If my open door lets you into the truth of who I am, with all my junk and baggage, then I think we start to understand what modeling discipleship actually is. The best kind of disciple-makers are really learners in disguise. We may think the best kind are teachers, but in all actuality, the best kind of teachers are first and foremost, the best students. Therefore, we must place ourselves under the Lord Jesus Christ and His teaching. We must, “sit at His feet.” We actively submit ourselves to the hard things we don’t want to accept that we find in God’s word, with the intention of inviting someone along with us to show them the way towards a life of devotion to Jesus Christ.
I think one of our deepest misunderstandings in western culture is that we believe when Jesus said, build my church He meant, construct a building and fill it with people- mission accomplished. We feel a sense of achievement when we have done such a thing. However, I don’t believe this is what Jesus meant at all. In the original language, the word for church means, “a gathering of people” I believe when Jesus said, build my church, He didn’t simply mean make something, but “become something.” Become the church. Become the hands and feet of Jesus to a lost and dying world.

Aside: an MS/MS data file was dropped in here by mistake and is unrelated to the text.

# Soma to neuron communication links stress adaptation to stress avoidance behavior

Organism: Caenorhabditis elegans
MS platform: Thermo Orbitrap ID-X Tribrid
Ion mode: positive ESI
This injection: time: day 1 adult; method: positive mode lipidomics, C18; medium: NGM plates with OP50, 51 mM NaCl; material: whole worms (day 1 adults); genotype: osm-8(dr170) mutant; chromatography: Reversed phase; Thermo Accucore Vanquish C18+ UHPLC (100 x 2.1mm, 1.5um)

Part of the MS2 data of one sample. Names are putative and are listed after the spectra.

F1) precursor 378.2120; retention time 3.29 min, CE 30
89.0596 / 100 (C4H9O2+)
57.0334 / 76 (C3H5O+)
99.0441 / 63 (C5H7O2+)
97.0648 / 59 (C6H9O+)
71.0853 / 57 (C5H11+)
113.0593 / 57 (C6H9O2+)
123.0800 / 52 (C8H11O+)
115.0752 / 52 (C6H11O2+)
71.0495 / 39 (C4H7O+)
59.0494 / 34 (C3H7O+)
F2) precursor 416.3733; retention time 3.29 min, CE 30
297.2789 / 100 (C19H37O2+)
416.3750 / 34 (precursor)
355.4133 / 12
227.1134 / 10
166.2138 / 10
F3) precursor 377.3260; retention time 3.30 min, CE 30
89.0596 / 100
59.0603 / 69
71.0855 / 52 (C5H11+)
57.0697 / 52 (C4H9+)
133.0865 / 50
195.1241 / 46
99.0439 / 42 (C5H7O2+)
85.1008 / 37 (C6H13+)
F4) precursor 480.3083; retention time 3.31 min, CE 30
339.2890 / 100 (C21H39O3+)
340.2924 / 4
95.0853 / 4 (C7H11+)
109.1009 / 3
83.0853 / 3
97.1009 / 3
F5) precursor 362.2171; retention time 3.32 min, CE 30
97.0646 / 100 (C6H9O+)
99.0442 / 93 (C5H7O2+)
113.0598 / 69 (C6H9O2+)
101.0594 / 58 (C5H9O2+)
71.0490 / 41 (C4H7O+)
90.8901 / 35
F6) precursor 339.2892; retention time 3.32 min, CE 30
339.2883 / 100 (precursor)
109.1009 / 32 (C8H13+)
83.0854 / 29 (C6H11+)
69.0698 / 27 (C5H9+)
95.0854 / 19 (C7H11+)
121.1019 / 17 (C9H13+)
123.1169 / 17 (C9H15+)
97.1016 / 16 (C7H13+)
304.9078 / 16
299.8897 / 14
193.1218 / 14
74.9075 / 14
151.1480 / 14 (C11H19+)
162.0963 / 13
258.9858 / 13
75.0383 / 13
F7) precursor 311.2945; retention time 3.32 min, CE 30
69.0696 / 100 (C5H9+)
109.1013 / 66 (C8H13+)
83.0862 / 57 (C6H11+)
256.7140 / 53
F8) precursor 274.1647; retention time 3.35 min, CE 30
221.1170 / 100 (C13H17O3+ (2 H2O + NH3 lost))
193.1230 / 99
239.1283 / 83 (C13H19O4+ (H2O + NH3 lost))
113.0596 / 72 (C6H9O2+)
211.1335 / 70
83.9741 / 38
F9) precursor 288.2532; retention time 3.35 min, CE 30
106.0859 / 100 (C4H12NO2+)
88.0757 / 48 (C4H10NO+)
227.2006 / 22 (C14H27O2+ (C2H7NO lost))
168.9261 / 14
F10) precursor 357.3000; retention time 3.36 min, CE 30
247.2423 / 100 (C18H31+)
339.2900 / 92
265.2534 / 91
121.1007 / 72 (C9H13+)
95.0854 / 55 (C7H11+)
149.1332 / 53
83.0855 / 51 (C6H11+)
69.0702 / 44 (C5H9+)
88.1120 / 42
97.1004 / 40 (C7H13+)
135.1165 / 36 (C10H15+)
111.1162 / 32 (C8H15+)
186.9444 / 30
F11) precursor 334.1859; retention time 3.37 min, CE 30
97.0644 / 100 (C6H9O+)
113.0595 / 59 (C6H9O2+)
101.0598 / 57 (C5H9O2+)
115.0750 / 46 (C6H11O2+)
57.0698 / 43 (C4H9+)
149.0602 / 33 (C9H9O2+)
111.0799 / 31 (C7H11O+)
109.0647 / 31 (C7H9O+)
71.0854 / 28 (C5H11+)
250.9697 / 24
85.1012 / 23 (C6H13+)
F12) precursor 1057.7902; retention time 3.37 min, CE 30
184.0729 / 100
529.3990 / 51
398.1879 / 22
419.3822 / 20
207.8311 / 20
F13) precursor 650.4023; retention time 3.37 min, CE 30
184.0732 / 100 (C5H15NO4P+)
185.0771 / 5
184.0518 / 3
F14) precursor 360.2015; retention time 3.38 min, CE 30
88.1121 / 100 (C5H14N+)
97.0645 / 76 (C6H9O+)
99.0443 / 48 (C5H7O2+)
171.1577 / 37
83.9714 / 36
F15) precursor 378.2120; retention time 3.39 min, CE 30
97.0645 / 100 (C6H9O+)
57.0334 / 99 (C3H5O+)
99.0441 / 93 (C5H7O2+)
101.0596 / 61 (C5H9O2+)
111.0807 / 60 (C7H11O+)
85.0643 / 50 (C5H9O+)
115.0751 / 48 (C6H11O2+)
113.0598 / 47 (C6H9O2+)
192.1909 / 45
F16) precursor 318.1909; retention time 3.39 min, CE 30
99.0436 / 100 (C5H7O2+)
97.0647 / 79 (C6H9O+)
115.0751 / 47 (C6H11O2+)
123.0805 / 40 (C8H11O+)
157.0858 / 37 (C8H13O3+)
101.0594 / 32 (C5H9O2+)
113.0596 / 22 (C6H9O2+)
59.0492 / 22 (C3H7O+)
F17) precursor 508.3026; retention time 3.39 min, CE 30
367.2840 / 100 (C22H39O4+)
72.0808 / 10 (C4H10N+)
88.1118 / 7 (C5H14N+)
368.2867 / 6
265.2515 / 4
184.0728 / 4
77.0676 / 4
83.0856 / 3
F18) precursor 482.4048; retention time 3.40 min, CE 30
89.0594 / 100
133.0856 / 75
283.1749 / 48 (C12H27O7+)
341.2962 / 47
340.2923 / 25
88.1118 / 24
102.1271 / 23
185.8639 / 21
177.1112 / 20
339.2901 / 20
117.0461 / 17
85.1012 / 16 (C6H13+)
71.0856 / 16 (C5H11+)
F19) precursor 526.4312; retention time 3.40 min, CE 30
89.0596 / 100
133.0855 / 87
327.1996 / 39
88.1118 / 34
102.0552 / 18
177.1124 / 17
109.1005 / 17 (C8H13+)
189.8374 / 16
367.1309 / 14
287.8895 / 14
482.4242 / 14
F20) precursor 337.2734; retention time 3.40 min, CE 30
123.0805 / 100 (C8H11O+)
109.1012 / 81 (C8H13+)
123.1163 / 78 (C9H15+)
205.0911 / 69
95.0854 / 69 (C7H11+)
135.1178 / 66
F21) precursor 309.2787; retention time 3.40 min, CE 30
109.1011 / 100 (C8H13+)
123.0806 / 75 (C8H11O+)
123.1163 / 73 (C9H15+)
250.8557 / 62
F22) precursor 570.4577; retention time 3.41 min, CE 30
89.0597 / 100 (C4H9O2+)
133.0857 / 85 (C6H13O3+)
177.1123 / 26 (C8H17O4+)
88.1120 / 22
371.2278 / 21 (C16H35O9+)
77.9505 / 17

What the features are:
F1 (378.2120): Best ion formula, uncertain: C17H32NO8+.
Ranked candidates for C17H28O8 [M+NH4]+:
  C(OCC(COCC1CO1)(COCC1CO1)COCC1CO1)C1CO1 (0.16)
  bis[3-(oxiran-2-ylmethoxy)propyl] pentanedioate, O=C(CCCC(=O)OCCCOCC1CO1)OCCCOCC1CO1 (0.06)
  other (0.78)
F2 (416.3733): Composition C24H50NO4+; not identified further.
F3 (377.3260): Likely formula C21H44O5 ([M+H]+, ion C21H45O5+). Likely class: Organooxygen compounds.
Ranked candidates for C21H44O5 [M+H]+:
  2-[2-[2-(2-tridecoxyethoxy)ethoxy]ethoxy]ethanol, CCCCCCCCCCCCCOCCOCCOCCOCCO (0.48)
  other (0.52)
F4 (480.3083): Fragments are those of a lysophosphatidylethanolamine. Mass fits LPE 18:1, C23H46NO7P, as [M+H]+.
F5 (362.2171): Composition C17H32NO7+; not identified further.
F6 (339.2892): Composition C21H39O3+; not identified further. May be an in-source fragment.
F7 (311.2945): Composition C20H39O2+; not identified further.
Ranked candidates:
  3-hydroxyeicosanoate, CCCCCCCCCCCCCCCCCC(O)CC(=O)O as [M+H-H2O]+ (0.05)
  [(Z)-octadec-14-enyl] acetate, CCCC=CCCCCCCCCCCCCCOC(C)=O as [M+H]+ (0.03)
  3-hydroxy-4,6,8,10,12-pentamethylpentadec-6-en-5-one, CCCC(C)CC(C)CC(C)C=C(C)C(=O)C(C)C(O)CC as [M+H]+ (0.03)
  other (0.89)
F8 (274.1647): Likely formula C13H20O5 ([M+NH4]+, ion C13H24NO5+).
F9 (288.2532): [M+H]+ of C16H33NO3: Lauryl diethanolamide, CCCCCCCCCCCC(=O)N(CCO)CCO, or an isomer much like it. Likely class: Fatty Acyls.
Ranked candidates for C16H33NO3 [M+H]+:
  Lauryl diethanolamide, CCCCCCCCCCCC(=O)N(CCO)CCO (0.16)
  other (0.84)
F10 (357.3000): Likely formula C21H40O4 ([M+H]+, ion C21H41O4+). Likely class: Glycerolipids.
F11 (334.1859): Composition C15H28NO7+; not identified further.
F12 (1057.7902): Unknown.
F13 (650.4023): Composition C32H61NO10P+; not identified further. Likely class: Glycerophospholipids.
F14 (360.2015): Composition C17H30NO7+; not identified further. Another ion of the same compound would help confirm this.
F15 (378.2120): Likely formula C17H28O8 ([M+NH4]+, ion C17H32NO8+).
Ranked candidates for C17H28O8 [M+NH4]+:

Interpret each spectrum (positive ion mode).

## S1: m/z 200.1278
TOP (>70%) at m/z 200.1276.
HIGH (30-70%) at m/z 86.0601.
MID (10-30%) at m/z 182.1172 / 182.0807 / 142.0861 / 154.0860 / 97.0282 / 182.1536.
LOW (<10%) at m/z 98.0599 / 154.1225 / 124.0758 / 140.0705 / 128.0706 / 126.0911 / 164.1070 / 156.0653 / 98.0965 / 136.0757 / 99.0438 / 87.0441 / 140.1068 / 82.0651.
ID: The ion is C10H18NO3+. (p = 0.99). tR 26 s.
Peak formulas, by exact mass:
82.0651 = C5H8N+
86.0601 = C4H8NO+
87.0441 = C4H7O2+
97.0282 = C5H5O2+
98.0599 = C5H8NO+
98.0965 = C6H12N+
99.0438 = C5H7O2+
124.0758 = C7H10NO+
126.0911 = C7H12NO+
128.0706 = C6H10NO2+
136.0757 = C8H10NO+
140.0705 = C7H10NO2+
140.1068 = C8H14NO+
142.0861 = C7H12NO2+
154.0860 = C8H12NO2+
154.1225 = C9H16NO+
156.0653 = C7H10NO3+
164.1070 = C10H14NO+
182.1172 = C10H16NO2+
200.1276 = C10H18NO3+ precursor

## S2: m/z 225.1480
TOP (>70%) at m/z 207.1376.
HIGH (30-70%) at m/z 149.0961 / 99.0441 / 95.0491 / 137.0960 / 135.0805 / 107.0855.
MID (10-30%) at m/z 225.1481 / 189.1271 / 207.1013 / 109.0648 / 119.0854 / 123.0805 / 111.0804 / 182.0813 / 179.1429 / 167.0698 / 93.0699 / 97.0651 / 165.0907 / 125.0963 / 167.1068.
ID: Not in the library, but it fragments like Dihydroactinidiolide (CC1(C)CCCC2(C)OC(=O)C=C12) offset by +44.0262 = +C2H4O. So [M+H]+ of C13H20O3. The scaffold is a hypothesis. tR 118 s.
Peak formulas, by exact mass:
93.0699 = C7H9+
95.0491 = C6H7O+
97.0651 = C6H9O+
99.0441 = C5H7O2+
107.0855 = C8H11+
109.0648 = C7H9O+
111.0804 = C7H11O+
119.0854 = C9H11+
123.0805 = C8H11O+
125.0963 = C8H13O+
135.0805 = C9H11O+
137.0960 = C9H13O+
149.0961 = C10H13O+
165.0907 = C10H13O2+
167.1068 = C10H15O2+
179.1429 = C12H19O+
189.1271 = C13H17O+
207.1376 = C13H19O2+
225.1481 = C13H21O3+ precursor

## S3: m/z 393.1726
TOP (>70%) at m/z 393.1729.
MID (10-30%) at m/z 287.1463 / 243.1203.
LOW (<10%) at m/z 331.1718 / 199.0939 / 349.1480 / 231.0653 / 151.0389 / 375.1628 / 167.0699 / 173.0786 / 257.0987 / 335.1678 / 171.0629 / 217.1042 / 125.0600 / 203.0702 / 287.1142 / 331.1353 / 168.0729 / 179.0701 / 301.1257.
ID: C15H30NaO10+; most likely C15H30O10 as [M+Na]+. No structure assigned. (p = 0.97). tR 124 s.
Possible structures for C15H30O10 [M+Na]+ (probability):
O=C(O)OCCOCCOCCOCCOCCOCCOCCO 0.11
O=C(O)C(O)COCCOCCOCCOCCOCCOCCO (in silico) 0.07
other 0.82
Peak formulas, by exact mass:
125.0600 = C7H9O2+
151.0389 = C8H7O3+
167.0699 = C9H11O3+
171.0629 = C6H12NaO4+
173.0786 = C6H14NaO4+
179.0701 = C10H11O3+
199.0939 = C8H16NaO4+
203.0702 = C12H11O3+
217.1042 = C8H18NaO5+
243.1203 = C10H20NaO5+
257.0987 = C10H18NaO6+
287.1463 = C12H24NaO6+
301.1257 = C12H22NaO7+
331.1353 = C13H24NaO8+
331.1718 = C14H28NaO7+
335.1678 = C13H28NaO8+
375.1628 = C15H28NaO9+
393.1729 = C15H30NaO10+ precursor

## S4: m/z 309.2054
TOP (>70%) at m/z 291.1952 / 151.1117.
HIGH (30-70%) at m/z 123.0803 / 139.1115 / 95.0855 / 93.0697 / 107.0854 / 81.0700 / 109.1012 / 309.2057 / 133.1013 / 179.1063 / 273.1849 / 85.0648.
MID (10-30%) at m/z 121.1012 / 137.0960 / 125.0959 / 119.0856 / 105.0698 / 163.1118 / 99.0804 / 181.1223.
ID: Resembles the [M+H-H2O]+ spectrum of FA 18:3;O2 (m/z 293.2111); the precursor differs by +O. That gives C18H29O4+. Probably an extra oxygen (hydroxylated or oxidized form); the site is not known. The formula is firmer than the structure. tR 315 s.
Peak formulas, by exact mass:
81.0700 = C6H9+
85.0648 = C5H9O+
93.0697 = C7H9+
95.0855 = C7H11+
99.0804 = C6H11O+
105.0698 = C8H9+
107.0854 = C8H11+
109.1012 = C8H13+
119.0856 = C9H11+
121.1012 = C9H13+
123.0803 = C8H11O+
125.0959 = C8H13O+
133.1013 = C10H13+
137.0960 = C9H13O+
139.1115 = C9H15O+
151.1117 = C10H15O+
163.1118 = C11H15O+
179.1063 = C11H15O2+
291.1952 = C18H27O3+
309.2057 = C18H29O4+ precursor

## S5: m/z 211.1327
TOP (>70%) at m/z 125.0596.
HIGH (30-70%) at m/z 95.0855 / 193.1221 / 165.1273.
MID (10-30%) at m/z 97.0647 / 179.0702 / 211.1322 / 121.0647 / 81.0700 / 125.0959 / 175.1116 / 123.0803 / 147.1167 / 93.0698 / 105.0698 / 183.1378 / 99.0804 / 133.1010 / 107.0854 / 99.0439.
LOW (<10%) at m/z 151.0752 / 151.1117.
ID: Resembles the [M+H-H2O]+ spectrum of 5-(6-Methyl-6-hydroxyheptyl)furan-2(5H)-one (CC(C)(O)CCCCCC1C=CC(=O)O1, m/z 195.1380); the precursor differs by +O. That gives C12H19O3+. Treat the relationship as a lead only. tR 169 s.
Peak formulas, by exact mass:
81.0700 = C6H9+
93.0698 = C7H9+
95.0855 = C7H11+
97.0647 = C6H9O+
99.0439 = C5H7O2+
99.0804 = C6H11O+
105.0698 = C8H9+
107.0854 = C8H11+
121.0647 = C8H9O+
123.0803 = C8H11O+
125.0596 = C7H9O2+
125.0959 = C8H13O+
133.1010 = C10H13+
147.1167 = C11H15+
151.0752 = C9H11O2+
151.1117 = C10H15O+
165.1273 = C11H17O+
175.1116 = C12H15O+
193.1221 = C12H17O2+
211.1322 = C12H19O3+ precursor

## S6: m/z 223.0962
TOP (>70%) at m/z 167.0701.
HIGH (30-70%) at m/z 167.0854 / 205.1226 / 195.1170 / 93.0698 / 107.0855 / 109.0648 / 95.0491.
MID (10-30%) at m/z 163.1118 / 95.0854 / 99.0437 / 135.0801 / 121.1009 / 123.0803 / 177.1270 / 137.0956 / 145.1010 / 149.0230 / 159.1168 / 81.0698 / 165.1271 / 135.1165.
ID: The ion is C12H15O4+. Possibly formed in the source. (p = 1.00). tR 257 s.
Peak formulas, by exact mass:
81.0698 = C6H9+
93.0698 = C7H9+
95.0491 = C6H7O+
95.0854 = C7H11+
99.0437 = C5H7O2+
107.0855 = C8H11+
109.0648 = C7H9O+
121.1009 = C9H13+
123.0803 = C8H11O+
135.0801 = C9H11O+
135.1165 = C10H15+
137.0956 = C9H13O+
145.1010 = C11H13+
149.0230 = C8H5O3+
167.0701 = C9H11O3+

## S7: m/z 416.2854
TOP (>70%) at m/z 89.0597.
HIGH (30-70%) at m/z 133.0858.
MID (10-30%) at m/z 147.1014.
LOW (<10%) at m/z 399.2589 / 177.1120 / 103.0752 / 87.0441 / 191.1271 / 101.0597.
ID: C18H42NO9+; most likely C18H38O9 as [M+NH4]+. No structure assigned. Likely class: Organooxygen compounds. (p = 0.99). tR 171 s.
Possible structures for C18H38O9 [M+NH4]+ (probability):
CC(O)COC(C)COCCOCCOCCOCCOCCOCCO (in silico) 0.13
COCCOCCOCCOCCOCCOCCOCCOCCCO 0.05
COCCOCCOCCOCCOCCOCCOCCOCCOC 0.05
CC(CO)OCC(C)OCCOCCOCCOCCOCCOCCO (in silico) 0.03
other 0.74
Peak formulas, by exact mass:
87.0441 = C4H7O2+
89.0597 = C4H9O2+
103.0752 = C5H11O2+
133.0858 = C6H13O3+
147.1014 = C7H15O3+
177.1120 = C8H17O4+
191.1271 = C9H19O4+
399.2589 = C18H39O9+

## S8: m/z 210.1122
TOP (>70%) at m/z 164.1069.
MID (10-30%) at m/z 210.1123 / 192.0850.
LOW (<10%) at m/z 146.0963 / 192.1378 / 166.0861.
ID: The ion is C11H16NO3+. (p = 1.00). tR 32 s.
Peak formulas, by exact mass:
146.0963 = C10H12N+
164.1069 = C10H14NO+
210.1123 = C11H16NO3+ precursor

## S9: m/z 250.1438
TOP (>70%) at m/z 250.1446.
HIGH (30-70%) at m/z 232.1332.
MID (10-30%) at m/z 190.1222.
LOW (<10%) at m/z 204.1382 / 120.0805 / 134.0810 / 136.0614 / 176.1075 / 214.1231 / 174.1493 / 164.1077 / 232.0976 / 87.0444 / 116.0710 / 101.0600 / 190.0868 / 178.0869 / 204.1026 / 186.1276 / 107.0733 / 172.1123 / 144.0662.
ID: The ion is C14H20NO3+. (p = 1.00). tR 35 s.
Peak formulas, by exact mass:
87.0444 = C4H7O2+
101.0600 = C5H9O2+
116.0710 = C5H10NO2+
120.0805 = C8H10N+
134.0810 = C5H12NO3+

Why did the church in Acts see such tremendous exponential growth? Was it because they constructed some beautiful, gigantic edifice, came up with a fancy name and served piping hot coffee? No, not in the least. They loved, served and cared for one another. They became the church. If we want our churches to grow that’s good, but when growth becomes more about what we can build than what we can become through the Lord Jesus Christ we have gravely misunderstood the call go to and make disciples to the ends of the earth.
Jesus, give us a grand vision for making disciples. Take us outside of our buildings and into the world. Lord, use us to become disciple-makers as we grow as your disciple. Grow us in transparency and authenticity. May our lives and hearts be open doors for others to hear the gospel. Give us the courage to set aside our schedules to make ourselves available for people. In Jesus name, Amen.